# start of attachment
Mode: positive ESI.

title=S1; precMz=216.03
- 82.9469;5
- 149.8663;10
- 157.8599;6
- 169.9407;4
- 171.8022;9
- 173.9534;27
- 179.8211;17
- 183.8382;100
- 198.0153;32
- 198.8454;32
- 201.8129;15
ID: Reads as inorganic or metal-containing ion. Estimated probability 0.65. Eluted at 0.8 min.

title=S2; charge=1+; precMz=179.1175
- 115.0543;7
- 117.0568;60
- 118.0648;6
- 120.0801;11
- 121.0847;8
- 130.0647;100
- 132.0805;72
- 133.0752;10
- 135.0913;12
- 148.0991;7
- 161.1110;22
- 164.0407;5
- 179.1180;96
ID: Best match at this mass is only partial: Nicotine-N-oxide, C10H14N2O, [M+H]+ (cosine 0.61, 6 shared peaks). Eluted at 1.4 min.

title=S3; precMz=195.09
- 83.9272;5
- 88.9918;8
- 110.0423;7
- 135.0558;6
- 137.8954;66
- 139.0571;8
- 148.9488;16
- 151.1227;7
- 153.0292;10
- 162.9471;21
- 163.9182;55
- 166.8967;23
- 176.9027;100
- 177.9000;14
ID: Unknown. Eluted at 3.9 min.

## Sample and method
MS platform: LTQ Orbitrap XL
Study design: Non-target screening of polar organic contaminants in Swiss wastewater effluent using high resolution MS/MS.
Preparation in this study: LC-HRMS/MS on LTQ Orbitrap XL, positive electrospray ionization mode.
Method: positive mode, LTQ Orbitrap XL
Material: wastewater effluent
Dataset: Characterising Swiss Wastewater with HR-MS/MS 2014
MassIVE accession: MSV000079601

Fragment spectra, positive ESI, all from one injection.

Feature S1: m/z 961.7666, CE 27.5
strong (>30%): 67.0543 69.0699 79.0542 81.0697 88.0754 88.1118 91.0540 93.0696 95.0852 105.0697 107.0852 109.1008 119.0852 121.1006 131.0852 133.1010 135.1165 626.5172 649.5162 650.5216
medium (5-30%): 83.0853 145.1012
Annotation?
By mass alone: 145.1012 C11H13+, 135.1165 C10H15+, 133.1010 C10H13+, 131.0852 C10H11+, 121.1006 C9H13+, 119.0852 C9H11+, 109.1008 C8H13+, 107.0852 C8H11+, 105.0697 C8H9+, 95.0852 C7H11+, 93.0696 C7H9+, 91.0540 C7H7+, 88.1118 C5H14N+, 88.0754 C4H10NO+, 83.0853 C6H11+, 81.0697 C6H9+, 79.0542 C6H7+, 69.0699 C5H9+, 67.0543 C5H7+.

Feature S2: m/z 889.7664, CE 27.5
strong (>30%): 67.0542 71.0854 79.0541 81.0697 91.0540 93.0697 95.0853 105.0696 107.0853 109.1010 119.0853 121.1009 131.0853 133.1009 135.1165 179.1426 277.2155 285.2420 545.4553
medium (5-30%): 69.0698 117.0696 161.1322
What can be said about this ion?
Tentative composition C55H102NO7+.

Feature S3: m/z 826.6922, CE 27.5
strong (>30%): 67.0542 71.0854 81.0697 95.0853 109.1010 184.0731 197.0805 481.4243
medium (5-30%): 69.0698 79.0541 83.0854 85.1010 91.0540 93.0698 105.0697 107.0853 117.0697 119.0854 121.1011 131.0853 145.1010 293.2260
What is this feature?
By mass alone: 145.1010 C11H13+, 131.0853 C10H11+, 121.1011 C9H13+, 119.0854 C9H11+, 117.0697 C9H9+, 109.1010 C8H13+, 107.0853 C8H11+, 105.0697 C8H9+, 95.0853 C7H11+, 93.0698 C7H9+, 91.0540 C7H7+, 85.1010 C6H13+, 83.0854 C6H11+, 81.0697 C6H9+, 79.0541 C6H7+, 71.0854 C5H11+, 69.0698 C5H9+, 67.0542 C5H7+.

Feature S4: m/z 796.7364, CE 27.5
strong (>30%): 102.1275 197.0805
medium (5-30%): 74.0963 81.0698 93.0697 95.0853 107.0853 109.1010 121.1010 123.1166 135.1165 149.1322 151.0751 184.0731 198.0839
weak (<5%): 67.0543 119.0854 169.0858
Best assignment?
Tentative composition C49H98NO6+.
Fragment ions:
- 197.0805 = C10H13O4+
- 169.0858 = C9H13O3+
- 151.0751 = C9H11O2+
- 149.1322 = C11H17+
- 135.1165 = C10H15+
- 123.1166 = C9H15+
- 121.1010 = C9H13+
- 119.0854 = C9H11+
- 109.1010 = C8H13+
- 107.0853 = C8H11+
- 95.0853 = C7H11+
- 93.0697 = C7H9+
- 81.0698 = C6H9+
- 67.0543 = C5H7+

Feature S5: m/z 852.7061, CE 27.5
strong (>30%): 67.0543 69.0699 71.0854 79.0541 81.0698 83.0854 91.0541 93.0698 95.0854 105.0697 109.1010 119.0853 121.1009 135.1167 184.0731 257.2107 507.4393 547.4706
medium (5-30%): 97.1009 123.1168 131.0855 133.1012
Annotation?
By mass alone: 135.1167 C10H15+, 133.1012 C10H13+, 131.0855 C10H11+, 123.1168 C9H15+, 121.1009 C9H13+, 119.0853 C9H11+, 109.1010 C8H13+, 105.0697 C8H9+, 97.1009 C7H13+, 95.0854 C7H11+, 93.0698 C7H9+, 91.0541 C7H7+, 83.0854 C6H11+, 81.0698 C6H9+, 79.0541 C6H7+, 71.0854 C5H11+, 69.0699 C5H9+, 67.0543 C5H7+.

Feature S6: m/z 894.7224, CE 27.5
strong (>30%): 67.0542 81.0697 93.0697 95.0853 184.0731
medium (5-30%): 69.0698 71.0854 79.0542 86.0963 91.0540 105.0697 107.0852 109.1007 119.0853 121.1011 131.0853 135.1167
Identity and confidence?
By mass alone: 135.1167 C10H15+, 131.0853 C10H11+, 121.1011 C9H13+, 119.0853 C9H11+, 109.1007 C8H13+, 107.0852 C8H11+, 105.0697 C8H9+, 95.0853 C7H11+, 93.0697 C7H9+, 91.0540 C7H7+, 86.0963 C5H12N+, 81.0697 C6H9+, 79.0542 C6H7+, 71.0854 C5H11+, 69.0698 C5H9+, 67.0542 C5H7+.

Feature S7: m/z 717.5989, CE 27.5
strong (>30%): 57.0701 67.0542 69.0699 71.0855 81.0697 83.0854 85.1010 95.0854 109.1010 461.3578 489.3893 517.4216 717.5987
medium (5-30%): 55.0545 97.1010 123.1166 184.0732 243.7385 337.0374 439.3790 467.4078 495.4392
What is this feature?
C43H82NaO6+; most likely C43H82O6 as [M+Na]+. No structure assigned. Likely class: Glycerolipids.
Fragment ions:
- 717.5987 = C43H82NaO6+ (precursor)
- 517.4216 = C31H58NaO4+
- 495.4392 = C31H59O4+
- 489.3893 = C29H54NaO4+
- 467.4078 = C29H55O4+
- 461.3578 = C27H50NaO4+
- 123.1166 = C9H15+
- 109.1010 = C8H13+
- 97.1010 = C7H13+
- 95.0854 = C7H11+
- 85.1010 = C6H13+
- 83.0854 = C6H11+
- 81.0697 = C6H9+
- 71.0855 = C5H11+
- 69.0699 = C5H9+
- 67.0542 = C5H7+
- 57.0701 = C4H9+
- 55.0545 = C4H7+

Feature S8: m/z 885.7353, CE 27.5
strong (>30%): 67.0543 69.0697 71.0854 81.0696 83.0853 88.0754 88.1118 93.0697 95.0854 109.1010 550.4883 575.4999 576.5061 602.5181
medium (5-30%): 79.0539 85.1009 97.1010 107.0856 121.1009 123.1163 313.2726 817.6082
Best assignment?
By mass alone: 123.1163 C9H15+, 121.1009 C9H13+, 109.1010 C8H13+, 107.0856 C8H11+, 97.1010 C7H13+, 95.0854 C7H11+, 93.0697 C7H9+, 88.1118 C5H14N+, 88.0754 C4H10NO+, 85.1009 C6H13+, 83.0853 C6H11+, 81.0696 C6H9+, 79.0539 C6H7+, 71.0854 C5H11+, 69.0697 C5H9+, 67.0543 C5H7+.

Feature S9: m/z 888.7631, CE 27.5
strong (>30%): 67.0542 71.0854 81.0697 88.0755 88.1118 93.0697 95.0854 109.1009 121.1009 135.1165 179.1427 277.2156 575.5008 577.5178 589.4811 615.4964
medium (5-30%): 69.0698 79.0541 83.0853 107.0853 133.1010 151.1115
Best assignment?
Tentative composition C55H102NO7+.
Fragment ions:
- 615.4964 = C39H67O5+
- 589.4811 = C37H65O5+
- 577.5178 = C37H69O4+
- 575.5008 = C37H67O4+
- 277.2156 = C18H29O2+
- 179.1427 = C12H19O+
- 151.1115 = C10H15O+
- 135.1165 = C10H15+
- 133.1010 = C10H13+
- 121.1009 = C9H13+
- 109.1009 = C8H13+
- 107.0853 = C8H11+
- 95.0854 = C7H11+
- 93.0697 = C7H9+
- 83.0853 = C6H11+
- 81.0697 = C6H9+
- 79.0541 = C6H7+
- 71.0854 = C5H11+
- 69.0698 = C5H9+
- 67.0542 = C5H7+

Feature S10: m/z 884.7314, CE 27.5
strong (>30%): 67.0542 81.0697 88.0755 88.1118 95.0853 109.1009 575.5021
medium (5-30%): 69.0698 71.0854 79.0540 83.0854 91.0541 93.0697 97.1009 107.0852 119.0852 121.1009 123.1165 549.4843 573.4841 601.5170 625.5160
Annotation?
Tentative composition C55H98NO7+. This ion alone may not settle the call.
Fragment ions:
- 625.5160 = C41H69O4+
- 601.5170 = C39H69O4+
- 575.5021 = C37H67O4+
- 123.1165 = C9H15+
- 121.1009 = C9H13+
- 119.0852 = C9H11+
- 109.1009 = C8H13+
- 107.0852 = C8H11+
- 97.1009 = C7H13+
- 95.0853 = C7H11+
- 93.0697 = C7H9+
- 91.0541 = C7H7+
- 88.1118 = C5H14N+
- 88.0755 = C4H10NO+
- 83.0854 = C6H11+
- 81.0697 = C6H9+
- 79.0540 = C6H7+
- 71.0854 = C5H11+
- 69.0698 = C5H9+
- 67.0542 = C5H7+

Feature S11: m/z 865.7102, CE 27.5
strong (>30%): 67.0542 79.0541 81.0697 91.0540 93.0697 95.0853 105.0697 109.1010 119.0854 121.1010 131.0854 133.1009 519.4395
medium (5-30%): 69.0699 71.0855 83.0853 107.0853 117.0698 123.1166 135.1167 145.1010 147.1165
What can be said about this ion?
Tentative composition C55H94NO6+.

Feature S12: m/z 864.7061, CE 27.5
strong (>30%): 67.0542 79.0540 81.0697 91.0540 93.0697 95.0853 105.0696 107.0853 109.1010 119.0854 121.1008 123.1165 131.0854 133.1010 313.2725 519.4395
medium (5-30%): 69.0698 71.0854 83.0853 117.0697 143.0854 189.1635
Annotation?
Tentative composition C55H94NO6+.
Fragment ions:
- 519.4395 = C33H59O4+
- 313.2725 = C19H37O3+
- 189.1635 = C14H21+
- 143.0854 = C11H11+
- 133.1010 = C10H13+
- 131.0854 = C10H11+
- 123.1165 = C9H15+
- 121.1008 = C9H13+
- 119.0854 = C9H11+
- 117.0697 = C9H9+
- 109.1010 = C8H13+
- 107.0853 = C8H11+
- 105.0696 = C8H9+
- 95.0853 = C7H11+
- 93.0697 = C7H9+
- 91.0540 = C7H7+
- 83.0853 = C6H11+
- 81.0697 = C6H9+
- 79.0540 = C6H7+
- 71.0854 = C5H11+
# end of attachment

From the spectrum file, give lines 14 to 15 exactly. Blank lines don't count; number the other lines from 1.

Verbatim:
ID: Reads as inorganic or metal-containing ion. Estimated probability 0.65. Eluted at 0.8 min.

title=S2; charge=1+; precMz=179.1175